March 2, 2020

FUNDING CARE – EXPLORING THE MINEFIELD

The crisis in social care funding has at last come near the top of the government’s “to-do list”. Sadly, this complex issue has been largely ignored for many years.  That is of little help if you have a loved one currently needing care or about to be in that situation.  It is heart breaking enough to confront the fact that your mother or father may no longer be able to look after themselves.  It can be hard to find the appropriate care without having the additional concern as to how the potentially enormous costs will be paid. The average costs of residential care in the UK in 2017/18 was over £32,000 per annum.  This rose to over £44,500 a year when nursing care was included.  These costs vary hugely across the country and indeed between individual care homes.

Depending on your situation, you may be eligible for government assistance in meeting some, or all, of the costs of care. Firstly, it is helpful to have an understanding of whether the primary need is for health or social care.  This can be a rather subtle distinction, but as a general rule if you are in need of support from a qualified nurse or health care professional, needs are most likely to be classed as health care. Health care needs are covered by the NHS. 

There are two options generally available to individuals living in care homes. Free Nursing Care (FNC) is a flat rate contribution that the NHS will pay to a care home or care provider for the cost of delivering nursing support. Continuing Healthcare (CHC) is generally available only to those with more significant nursing needs and should cover the entire cost of care.  The level of NHS funding is driven by the nature and severity of care needs and will require an NHS assessment to confirm availability. CHC is not means tested so any savings or property your relative may have, will not be used to pay for care. The CHC postcode lottery means that each local NHS local authority interprets the health assessment guidelines for awarding CHC differently.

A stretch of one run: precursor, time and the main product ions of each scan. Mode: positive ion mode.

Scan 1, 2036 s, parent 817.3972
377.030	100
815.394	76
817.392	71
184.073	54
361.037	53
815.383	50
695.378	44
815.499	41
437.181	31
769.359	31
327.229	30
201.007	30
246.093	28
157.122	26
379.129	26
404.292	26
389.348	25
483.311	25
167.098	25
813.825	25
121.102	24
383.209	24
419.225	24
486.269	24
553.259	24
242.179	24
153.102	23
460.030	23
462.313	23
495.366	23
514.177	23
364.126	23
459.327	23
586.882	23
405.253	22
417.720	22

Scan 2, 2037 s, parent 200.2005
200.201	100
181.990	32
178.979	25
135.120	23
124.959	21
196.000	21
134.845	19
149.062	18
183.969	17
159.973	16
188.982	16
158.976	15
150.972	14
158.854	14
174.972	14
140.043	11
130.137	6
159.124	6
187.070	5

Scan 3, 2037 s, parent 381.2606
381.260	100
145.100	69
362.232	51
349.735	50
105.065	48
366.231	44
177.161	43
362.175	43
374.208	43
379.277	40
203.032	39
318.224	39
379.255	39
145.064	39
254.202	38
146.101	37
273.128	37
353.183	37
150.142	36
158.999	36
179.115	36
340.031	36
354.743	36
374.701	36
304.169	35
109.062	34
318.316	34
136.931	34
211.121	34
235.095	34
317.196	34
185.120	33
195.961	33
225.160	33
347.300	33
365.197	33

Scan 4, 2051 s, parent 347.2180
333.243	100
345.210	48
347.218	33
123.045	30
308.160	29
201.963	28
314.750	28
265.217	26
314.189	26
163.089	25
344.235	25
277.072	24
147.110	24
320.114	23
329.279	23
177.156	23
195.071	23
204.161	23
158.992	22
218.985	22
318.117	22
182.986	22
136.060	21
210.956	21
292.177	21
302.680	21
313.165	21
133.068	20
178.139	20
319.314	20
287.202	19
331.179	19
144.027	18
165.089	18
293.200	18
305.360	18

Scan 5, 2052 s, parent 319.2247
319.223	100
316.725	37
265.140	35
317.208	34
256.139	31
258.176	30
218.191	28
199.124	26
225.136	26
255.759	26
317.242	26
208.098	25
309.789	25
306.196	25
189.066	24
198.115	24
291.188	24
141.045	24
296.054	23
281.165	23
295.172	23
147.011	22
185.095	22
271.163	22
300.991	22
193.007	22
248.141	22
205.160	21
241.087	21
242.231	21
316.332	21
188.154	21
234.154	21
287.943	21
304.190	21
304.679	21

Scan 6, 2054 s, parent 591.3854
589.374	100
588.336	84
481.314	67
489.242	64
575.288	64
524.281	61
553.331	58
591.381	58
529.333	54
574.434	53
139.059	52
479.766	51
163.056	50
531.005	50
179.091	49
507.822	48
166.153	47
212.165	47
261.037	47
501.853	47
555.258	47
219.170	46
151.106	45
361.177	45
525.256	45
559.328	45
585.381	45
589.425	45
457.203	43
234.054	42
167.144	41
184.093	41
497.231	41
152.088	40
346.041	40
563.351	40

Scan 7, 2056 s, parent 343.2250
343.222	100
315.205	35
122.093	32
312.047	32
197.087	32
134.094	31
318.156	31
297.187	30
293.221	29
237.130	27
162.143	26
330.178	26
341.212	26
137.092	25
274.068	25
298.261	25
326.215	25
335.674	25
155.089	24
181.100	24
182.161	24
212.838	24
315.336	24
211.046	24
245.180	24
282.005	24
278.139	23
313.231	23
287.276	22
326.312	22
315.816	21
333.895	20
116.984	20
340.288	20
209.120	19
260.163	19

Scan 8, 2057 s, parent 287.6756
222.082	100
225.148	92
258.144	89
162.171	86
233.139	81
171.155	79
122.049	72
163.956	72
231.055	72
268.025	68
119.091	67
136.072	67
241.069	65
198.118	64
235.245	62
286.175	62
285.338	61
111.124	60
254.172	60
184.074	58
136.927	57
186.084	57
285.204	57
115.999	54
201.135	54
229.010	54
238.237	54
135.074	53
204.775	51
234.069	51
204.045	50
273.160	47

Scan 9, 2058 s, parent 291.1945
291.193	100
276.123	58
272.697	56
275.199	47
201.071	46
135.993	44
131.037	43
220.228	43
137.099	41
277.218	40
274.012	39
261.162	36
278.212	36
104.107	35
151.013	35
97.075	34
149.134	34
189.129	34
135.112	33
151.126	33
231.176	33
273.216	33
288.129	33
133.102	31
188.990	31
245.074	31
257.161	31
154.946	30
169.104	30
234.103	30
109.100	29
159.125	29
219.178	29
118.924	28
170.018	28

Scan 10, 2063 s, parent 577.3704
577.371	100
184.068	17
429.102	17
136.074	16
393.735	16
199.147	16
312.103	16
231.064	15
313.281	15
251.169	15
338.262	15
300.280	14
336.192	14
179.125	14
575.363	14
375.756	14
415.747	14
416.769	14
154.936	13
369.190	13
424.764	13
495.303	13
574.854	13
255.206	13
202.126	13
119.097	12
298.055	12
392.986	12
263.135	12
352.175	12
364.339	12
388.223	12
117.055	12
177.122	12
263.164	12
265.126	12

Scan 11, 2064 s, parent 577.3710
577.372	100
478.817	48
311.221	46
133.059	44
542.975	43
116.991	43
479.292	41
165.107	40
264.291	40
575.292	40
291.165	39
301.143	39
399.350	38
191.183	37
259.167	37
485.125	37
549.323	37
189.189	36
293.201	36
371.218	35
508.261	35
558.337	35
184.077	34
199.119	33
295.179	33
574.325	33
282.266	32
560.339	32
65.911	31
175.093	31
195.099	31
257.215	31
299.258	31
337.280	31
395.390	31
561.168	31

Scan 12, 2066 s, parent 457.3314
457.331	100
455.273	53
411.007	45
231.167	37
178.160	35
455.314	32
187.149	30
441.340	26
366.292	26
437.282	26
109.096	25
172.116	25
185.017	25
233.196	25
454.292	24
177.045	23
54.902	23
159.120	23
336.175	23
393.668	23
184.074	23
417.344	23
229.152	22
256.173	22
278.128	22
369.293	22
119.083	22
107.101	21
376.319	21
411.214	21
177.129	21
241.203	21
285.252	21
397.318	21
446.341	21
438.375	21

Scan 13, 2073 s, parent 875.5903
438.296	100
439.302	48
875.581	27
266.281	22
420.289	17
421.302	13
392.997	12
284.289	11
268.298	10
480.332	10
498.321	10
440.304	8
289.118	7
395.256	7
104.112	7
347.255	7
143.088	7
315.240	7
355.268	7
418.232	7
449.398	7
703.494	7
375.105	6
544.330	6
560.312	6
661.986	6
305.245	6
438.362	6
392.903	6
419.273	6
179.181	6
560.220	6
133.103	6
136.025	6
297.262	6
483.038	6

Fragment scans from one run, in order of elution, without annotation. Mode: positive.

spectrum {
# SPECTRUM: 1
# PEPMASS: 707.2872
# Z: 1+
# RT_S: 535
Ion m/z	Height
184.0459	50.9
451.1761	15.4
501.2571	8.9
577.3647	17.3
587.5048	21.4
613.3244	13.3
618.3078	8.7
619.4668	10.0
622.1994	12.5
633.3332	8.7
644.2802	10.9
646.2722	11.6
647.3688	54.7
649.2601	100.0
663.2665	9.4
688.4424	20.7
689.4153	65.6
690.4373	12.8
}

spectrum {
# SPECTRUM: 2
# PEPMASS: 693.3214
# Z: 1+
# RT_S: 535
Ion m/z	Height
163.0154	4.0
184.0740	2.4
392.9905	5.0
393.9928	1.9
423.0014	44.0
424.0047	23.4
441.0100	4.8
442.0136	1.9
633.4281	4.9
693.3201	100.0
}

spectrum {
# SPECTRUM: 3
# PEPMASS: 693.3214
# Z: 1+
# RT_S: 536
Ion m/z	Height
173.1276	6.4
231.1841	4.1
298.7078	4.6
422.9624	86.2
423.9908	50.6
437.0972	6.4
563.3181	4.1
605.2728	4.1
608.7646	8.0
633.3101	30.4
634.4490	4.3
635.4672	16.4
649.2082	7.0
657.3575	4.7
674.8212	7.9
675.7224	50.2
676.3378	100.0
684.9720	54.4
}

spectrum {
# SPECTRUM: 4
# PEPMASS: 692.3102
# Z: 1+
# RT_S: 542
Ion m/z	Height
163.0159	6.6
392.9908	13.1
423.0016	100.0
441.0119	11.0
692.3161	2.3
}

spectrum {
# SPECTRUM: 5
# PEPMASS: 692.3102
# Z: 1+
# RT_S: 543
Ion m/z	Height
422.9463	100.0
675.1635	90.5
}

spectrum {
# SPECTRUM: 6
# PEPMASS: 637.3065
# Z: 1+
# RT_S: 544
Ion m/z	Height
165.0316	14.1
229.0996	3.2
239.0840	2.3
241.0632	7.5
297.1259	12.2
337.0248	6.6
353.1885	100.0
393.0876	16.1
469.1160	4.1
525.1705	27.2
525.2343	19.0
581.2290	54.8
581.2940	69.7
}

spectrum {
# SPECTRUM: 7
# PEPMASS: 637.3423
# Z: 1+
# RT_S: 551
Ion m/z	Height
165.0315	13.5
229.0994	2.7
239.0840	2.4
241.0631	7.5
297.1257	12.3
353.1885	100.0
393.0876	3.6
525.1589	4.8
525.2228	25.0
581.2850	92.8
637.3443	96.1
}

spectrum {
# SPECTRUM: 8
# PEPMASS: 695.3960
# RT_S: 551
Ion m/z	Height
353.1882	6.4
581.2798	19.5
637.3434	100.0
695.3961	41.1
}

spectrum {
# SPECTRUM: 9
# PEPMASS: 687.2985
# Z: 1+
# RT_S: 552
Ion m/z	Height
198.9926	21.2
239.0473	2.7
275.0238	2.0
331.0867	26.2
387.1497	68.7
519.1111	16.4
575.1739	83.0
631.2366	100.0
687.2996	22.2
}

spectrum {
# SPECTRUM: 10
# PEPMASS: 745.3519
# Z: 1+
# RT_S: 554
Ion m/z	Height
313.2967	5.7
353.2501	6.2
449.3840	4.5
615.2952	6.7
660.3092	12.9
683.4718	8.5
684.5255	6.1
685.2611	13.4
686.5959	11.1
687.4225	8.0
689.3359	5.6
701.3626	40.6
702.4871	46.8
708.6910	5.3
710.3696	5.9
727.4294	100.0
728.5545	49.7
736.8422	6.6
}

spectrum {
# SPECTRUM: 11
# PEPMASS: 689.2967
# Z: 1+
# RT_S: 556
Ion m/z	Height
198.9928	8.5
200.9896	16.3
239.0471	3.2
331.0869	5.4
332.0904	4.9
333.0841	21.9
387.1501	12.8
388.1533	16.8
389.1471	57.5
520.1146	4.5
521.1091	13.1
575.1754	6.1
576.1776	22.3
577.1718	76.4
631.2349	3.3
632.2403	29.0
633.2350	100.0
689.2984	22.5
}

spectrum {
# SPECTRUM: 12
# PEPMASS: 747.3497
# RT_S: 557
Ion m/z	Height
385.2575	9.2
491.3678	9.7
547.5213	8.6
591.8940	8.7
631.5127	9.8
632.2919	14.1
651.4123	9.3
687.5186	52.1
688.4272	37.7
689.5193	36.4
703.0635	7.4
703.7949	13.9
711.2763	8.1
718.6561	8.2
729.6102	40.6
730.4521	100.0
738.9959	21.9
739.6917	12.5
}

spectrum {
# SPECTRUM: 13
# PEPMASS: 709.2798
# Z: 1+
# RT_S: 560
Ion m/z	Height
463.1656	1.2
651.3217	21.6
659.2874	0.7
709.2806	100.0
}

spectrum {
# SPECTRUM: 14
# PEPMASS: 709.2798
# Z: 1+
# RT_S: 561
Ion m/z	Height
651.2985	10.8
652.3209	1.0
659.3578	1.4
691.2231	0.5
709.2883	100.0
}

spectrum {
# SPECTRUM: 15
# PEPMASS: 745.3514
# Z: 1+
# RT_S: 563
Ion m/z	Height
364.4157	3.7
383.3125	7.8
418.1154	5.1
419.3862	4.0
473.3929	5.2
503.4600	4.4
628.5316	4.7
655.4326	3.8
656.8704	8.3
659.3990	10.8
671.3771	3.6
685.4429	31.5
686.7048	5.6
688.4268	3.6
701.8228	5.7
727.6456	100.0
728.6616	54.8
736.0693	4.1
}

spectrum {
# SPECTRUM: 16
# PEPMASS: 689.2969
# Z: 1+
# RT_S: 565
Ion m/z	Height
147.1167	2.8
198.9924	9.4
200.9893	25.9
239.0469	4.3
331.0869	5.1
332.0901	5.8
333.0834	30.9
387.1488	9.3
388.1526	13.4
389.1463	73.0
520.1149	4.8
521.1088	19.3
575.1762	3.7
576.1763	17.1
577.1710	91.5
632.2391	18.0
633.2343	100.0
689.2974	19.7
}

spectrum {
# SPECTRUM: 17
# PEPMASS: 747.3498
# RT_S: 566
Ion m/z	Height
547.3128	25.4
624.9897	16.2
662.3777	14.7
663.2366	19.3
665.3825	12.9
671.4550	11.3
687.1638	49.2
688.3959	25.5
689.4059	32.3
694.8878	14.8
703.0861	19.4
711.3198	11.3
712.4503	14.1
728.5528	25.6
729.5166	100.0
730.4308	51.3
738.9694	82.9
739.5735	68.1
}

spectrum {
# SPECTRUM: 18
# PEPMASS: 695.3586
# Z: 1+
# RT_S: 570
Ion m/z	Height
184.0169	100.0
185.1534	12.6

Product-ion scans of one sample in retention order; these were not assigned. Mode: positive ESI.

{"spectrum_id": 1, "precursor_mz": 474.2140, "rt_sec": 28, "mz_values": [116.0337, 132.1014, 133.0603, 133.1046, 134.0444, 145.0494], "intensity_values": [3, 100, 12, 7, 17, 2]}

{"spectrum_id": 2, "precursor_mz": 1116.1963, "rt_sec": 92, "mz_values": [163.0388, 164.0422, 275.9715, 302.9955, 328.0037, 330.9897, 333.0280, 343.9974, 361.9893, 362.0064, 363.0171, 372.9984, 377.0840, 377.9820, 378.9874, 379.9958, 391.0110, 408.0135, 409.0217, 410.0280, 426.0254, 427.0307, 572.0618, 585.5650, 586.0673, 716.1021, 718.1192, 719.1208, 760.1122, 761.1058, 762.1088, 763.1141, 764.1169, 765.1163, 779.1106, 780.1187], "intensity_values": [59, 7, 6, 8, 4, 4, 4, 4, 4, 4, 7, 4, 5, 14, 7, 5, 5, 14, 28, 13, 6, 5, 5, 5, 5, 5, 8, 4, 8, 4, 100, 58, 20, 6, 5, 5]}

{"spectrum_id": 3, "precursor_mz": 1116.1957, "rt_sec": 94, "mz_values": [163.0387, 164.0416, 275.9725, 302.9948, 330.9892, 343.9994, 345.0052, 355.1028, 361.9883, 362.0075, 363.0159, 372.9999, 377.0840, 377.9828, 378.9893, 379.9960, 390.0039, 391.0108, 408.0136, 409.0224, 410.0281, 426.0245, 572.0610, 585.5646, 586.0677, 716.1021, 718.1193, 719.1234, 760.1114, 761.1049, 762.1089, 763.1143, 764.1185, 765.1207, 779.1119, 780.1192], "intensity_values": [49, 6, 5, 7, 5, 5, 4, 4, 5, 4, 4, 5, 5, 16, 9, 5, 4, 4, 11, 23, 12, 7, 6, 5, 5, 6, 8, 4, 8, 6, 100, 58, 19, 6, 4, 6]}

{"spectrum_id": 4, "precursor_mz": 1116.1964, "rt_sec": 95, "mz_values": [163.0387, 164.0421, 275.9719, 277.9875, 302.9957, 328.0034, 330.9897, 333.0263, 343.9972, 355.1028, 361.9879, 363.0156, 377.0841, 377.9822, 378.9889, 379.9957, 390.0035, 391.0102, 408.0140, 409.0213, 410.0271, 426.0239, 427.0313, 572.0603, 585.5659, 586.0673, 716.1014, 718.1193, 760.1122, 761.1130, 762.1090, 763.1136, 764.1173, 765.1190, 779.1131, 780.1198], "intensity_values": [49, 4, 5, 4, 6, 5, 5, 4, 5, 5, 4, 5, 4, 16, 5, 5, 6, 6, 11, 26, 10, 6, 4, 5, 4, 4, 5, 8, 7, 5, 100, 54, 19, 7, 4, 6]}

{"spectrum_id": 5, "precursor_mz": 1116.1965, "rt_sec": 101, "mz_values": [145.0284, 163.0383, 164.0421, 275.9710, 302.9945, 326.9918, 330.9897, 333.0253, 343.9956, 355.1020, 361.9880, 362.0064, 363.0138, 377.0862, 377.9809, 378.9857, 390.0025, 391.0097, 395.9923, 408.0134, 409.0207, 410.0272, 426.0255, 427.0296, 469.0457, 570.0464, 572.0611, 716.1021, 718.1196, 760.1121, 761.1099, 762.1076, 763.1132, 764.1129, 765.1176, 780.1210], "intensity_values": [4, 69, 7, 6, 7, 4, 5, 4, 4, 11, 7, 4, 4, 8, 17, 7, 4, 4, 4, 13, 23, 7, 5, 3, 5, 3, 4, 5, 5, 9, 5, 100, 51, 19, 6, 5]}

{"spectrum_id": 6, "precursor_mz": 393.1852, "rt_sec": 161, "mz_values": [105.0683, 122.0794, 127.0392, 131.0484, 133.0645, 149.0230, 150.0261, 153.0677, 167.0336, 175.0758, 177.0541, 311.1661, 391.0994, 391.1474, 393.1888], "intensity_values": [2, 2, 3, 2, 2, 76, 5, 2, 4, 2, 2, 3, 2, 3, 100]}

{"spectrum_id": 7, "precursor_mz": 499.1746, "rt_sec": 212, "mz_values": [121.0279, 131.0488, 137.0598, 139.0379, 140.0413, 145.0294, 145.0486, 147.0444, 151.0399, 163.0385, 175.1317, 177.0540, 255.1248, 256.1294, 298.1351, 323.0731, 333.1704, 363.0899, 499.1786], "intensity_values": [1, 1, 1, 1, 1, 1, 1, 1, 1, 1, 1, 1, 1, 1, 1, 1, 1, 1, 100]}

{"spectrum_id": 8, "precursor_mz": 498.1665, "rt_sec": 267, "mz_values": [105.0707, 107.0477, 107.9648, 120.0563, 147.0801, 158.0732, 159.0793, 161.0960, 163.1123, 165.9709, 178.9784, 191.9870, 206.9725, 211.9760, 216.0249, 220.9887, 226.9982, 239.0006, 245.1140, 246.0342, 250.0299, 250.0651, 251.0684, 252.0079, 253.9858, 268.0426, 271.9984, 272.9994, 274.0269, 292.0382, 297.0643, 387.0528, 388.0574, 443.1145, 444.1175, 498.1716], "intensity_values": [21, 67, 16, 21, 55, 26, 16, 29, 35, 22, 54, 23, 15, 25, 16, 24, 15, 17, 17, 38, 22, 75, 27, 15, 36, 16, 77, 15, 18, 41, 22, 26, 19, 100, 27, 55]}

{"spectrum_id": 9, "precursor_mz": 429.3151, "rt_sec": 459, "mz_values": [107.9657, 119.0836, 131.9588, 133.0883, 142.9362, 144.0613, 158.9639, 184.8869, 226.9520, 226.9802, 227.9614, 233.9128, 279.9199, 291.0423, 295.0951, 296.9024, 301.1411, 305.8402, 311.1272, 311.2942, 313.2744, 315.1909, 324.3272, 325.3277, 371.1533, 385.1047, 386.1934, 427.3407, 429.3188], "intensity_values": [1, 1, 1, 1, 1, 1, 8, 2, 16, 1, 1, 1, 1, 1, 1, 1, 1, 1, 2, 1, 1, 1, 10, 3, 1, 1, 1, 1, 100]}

Currently, many people with dementia are denied free CHC – which many consider is a national scandal. As yet, there is no cure for dementia, but the cost of care for those affected by this disabling disease is not paid for by the NHS.

Social care – as opposed to health care – is not free to everyone. Local Authorities currently pay in excess of £1bn for elderly care home residents.  Council grants are being slashed so future funding is far from certain.  Councils only have a limited amount of money and they may choose to pay only for those who are in most need of help. When you contact your council about getting a care service it will carry out a care assessment. Depending on where you live, if the needs are assessed as low or moderate there may be no entitlement to free care. If the needs do match the level set by the council, it will carry out a financial assessment. To qualify for care and support provided by a Local Authority a Claimant needs to pass a financial assessment to determine whether they are eligible.  Here if the savings and capital of the person concerned are more than £23,250, they are not eligible

The upheaval of moving your loved one from a home where they may have lived for decades is made worse for thousands of families every year who are forced to sell their parents’ home and spend a lifetime savings because the state does not foot the bill. There may be other options which need to be explored. For instance, there are various disregards which could be applicable in your case. In particular cases there can even be the possibility of obtaining a loan at a very low rate of interest from the Local Authority rather than having to sell a property immediately.

If you would like advice on the challenges faced and the alternatives when health or social care is needed, talk to Richard Wadsworth, Susan Davies or Deborah Sandys who are all experts in the field.  They can be contacted on 01590 676933 or email [email protected].